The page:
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The PR & Media Relationship Is Always Changing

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Posted: 18/03/2019 Written by: Rachel Cass

I’ve had first-hand experience of the many challenges facing newsrooms up and down the country. Not a week seems to go by now without the news that, yet another title has folded or had to ‘reassess’ its offering because it’s no longer commercially viable. There is still a huge demand for an informative and well-written copy – but the way readers choose to access this is rapidly changing.

The increase of online news and growth of social media is often blamed for the decline. And it’s easy to see why. People can now access free, almost real-time information at the click of a mouse. By the time the same information is published the next day, it’s already out of date.

 

There’s no doubt that this changing landscape has affected the relationship between PR & media. Although, I’d argue, not to the extent some may think.

 

You can certainly make a case for the declining power of the traditional press. The growth of ‘owned’ content allows companies and organisations to use their own websites and social media channels to speak directly to their target audiences – bypassing the need to rely on the whim of a reporter.

 

PRs also now spend more time engaging with other so-called ‘gatekeepers’ and influential online communities as a positive endorsement from a high-profile blogger, Instagrammer, Pinner or YouTuber can be extremely influential.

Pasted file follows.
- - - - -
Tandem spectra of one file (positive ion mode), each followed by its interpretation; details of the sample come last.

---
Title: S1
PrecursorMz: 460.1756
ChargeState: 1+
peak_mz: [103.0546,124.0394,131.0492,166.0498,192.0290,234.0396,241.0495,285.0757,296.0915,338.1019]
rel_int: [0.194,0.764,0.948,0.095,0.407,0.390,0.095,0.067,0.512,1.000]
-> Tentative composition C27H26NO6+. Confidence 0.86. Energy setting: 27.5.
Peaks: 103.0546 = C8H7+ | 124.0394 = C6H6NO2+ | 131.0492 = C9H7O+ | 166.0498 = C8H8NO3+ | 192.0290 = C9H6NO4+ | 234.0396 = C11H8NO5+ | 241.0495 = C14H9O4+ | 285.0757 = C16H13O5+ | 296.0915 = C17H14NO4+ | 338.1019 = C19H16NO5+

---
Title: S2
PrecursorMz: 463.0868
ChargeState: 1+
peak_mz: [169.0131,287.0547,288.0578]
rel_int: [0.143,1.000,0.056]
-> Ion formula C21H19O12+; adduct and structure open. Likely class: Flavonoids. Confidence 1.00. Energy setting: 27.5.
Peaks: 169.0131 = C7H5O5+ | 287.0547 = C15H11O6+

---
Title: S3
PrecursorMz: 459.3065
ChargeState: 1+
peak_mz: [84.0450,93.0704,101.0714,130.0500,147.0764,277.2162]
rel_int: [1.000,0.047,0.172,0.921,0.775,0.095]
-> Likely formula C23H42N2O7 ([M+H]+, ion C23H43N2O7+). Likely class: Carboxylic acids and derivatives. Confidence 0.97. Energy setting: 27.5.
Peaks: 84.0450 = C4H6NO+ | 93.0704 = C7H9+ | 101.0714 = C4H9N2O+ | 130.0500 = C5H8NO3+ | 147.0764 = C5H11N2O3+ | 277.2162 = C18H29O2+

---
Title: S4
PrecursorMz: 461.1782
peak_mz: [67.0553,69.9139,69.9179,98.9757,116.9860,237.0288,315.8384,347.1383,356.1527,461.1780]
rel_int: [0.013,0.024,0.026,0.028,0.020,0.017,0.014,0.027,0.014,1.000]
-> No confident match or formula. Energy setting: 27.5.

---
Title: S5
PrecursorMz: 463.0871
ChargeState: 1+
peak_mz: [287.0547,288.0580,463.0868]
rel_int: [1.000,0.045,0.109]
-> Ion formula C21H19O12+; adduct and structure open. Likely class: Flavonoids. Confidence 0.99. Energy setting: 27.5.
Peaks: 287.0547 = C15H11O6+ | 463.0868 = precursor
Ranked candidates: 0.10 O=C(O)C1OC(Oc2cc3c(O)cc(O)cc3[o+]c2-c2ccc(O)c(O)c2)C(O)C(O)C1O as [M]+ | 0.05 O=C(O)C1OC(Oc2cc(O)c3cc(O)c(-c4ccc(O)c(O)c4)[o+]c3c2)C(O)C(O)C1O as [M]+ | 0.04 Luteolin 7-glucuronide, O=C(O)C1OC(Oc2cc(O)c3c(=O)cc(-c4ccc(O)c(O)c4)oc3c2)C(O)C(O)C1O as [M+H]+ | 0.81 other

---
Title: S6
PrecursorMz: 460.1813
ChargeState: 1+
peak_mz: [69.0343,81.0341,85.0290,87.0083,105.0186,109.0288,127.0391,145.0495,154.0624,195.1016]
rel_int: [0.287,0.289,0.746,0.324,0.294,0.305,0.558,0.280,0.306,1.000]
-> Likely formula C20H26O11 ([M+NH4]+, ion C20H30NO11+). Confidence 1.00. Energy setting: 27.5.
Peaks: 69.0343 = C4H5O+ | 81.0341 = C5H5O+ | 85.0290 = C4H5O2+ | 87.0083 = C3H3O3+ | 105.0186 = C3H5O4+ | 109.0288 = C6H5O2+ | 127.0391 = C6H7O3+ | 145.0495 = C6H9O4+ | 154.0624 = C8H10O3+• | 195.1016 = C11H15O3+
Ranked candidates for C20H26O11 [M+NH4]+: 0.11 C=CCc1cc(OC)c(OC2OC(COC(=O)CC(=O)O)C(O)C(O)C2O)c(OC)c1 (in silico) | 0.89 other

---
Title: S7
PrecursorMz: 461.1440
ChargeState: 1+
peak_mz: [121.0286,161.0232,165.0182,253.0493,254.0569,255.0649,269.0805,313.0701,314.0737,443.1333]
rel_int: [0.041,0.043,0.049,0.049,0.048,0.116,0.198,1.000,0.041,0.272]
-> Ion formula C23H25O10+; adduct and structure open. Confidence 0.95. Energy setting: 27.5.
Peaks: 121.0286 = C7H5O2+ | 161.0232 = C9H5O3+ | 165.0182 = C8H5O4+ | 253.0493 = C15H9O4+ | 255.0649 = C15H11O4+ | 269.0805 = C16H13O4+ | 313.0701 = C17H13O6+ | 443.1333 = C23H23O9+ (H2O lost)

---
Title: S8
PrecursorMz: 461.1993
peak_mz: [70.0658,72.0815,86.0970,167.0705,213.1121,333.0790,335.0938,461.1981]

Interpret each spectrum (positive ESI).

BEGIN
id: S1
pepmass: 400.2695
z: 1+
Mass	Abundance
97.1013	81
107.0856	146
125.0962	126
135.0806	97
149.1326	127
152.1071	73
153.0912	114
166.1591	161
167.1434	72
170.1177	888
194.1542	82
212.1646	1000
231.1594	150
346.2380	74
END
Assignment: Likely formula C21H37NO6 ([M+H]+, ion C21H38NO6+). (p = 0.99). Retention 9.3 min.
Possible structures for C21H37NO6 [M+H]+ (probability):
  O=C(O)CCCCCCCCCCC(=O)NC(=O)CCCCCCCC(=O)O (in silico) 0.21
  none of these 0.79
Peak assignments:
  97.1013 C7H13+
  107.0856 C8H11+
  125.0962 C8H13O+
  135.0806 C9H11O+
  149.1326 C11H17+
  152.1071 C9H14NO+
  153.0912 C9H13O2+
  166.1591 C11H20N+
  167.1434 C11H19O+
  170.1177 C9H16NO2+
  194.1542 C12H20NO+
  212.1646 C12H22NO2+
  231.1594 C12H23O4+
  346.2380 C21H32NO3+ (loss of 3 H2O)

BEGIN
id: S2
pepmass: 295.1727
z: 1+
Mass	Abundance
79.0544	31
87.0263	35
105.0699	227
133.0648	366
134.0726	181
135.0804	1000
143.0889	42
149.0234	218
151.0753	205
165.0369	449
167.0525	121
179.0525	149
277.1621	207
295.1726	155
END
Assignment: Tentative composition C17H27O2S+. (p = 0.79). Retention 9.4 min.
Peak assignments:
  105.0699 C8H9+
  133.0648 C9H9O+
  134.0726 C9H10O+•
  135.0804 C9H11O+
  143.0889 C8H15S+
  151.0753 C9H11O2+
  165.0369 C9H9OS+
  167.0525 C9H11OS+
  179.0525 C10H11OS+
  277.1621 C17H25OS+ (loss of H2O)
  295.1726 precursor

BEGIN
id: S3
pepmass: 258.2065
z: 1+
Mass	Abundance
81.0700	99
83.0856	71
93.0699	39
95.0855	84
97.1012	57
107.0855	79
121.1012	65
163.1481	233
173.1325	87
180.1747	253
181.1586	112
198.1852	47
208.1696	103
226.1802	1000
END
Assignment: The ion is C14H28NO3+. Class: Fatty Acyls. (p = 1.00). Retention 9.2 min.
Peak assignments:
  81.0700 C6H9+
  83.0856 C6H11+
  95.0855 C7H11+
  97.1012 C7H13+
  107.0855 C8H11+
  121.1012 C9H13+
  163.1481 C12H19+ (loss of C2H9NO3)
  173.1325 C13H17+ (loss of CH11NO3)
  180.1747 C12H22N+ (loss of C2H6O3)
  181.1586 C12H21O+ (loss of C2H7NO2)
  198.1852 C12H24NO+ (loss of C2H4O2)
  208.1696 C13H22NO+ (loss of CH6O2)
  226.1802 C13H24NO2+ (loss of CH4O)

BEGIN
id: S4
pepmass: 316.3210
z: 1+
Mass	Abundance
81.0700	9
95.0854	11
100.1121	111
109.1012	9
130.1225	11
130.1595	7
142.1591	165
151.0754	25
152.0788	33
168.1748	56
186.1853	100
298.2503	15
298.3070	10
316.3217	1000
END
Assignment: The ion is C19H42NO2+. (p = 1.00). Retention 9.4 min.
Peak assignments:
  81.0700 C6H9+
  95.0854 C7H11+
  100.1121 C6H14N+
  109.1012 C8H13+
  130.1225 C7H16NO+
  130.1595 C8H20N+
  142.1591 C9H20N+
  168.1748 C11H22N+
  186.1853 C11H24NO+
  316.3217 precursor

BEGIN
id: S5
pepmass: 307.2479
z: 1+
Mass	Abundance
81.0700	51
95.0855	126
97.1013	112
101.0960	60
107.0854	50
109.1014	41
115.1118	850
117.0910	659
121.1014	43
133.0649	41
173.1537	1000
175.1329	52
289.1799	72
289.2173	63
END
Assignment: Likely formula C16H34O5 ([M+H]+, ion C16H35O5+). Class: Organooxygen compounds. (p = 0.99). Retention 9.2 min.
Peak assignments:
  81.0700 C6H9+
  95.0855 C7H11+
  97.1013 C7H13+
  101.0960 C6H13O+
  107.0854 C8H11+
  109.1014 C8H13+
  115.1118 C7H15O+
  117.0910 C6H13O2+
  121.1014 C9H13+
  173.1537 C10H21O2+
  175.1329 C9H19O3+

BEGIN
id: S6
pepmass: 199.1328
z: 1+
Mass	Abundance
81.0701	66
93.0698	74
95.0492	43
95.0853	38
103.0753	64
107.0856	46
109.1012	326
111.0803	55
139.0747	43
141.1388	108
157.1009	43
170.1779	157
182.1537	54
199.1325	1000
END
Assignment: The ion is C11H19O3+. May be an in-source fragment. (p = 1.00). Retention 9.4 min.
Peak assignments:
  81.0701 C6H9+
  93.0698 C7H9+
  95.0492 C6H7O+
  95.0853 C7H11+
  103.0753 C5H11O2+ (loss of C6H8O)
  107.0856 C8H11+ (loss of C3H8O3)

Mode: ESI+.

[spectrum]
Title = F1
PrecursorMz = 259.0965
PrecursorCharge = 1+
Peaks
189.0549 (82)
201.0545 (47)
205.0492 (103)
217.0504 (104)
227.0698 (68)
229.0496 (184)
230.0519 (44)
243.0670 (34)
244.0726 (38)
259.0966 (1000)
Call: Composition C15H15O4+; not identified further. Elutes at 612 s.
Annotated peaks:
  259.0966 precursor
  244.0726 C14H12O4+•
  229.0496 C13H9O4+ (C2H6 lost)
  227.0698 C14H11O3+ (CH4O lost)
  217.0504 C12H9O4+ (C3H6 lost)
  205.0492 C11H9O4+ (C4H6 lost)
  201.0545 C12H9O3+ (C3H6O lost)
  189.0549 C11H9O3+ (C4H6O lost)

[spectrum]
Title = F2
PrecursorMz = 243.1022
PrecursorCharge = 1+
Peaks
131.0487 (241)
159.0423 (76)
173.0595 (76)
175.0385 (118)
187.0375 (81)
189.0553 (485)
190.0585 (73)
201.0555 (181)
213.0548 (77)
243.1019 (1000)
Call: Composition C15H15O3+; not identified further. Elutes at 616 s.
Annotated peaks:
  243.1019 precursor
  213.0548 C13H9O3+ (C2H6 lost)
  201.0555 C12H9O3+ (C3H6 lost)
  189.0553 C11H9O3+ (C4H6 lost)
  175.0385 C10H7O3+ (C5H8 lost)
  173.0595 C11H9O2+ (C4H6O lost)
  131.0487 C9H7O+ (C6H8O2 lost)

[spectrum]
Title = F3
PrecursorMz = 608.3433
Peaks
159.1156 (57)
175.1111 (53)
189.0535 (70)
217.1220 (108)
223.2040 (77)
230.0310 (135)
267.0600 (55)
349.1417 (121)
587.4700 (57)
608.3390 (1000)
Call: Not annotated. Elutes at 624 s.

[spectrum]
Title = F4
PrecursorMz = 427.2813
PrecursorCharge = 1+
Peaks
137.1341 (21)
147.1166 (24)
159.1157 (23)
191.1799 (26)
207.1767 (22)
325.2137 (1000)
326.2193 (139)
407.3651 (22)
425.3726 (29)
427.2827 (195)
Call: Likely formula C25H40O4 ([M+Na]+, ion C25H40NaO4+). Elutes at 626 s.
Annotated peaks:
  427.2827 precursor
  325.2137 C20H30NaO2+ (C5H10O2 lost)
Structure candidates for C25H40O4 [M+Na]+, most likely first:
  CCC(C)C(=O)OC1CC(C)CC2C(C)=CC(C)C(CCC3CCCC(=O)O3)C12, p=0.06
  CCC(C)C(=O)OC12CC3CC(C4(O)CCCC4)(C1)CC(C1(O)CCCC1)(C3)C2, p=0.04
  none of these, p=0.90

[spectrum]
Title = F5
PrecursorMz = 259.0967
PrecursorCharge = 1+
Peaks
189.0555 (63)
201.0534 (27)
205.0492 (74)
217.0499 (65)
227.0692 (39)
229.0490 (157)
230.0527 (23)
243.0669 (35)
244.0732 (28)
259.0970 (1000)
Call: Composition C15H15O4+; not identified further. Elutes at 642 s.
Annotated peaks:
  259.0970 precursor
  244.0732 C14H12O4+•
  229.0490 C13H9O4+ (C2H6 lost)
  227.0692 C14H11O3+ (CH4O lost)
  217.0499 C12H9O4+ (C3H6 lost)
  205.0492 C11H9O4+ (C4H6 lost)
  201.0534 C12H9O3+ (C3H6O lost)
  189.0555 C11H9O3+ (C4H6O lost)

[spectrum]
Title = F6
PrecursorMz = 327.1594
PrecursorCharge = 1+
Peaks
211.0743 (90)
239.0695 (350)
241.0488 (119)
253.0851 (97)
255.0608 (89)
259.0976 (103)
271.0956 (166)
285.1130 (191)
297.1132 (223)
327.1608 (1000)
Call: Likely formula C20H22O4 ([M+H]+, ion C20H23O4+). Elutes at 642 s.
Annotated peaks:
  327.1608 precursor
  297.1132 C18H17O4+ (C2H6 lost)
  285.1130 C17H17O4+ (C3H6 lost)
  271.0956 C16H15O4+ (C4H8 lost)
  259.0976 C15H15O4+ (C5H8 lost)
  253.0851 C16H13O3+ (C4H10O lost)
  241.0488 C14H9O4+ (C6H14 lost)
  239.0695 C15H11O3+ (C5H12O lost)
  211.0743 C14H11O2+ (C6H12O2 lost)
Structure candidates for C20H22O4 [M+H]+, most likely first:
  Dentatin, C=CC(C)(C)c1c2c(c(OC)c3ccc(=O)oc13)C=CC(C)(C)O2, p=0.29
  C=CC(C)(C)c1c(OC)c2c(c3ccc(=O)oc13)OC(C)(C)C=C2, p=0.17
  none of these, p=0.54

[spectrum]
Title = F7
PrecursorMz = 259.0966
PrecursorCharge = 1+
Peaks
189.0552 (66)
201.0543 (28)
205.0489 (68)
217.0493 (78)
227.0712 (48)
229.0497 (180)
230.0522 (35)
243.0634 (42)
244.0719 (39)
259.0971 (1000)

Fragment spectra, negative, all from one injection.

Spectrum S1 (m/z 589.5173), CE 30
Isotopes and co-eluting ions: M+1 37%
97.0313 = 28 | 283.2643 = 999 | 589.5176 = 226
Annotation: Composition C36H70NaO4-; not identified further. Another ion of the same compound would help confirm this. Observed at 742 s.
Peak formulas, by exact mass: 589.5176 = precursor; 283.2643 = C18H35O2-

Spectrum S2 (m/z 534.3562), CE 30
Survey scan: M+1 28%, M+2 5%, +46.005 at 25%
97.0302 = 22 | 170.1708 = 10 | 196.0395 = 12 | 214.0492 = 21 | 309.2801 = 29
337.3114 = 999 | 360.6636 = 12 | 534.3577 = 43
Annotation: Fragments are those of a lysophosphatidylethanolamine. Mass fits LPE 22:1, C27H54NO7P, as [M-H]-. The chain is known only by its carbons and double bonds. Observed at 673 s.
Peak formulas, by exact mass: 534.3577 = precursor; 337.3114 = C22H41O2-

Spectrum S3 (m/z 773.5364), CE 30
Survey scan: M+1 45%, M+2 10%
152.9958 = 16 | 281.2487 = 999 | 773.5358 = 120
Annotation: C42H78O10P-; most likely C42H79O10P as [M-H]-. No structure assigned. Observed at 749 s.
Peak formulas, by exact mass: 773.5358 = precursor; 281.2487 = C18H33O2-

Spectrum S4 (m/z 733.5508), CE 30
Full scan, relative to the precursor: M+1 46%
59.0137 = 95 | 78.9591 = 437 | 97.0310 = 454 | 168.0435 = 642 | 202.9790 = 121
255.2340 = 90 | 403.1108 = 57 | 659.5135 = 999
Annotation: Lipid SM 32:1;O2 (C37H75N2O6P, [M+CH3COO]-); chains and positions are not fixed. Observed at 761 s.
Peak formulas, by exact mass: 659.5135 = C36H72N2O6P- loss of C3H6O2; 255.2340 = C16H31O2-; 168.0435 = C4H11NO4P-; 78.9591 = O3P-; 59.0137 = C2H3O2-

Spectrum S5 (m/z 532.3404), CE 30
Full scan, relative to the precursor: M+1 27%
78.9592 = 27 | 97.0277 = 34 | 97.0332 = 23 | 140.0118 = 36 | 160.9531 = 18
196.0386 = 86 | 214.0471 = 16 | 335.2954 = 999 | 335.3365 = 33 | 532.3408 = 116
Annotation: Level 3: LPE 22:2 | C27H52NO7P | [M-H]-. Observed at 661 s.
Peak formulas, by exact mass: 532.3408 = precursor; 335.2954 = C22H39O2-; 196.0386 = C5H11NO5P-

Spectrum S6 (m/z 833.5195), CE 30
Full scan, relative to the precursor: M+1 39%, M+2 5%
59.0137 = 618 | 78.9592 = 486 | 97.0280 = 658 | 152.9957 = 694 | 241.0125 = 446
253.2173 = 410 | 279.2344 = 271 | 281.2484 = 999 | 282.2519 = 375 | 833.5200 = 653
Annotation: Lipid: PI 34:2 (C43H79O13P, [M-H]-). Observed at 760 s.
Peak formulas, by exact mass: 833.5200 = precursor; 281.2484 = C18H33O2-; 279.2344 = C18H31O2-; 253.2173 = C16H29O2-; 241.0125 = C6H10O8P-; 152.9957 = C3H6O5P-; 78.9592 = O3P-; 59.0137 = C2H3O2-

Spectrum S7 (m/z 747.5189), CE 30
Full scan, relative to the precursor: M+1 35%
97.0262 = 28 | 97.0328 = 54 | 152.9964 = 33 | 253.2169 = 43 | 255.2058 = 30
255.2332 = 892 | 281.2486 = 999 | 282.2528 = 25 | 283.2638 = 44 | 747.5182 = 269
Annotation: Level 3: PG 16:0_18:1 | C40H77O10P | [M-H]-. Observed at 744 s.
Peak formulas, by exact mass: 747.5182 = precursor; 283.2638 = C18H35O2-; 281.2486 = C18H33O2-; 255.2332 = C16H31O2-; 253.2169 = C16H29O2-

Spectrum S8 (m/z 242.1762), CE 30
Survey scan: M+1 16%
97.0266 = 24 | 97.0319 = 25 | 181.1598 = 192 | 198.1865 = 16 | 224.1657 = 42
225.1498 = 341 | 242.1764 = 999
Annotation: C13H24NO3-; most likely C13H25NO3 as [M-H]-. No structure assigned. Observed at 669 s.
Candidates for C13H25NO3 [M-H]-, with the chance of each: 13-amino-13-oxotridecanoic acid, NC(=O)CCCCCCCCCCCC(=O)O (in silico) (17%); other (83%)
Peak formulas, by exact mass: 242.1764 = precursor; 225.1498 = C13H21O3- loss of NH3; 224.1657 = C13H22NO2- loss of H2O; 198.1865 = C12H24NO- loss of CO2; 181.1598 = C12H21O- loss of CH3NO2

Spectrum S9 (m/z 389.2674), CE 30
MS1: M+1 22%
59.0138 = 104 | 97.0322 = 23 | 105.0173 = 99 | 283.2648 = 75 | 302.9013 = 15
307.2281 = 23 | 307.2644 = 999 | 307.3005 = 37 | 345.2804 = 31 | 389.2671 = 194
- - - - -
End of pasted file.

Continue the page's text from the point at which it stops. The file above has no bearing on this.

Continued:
The importance of SEO and consistently appearing at the top of Google rankings is also arguably now more important than spending time and money on securing a one-off double page spread in a national broadsheet.

 

But I don’t think we should call time on good old-fashioned media relations just yet.

 

Social media also means PRs must be much more responsive to journalists’ needs. It’s now a 24/7 operation where a throwaway comment can be turned into front-page news.

 

Most importantly (crisis comms aside) many clients, MDs and chief executives still want to see their name (or the name of their business or organisation) in print or on TV. Third party endorsement through the media remains highly valued and offers credibility that ‘owned’ channels just don’t have. Certainly, here in our part of the world, the East Anglian Daily Times and Eastern Daily Press remain highly trusted and influential sources of news.

 

Until this position changes, newspapers and traditional broadcast channels will continue to play an important role in any PR strategy. It’s up to us in the industry to grab the opportunity.

 

Starved of time and increasingly in need of decent material to fill news pages, as well as for websites, blogs, podcasts, and vodcasts – if you pitch the right story at the right time, then journalists should bite your hand off.

 

That’s not to say they’ll accept any story. With reporters so short of time, it won’t take them long to switch off and move on if you don’t immediately grab their interest.

 

But suggest content that’s of real value to their readers and you should quickly have their full attention. Providing additional photos, infographics, videos and audio to inform, surprise or entertain – anything to make the journalist’s life that little bit easier – should seal the deal.

 

So, while there is no doubt attitudes are changing, mainstream media, for the moment at least, retain their influence and power. However, to make the most impact, PRs today undoubtedly need to provide a fully integrated approach where ‘traditional’ and ‘digital’ work side by side.

 

Get in touch with Genesis to discuss your needs for PR in the digital world.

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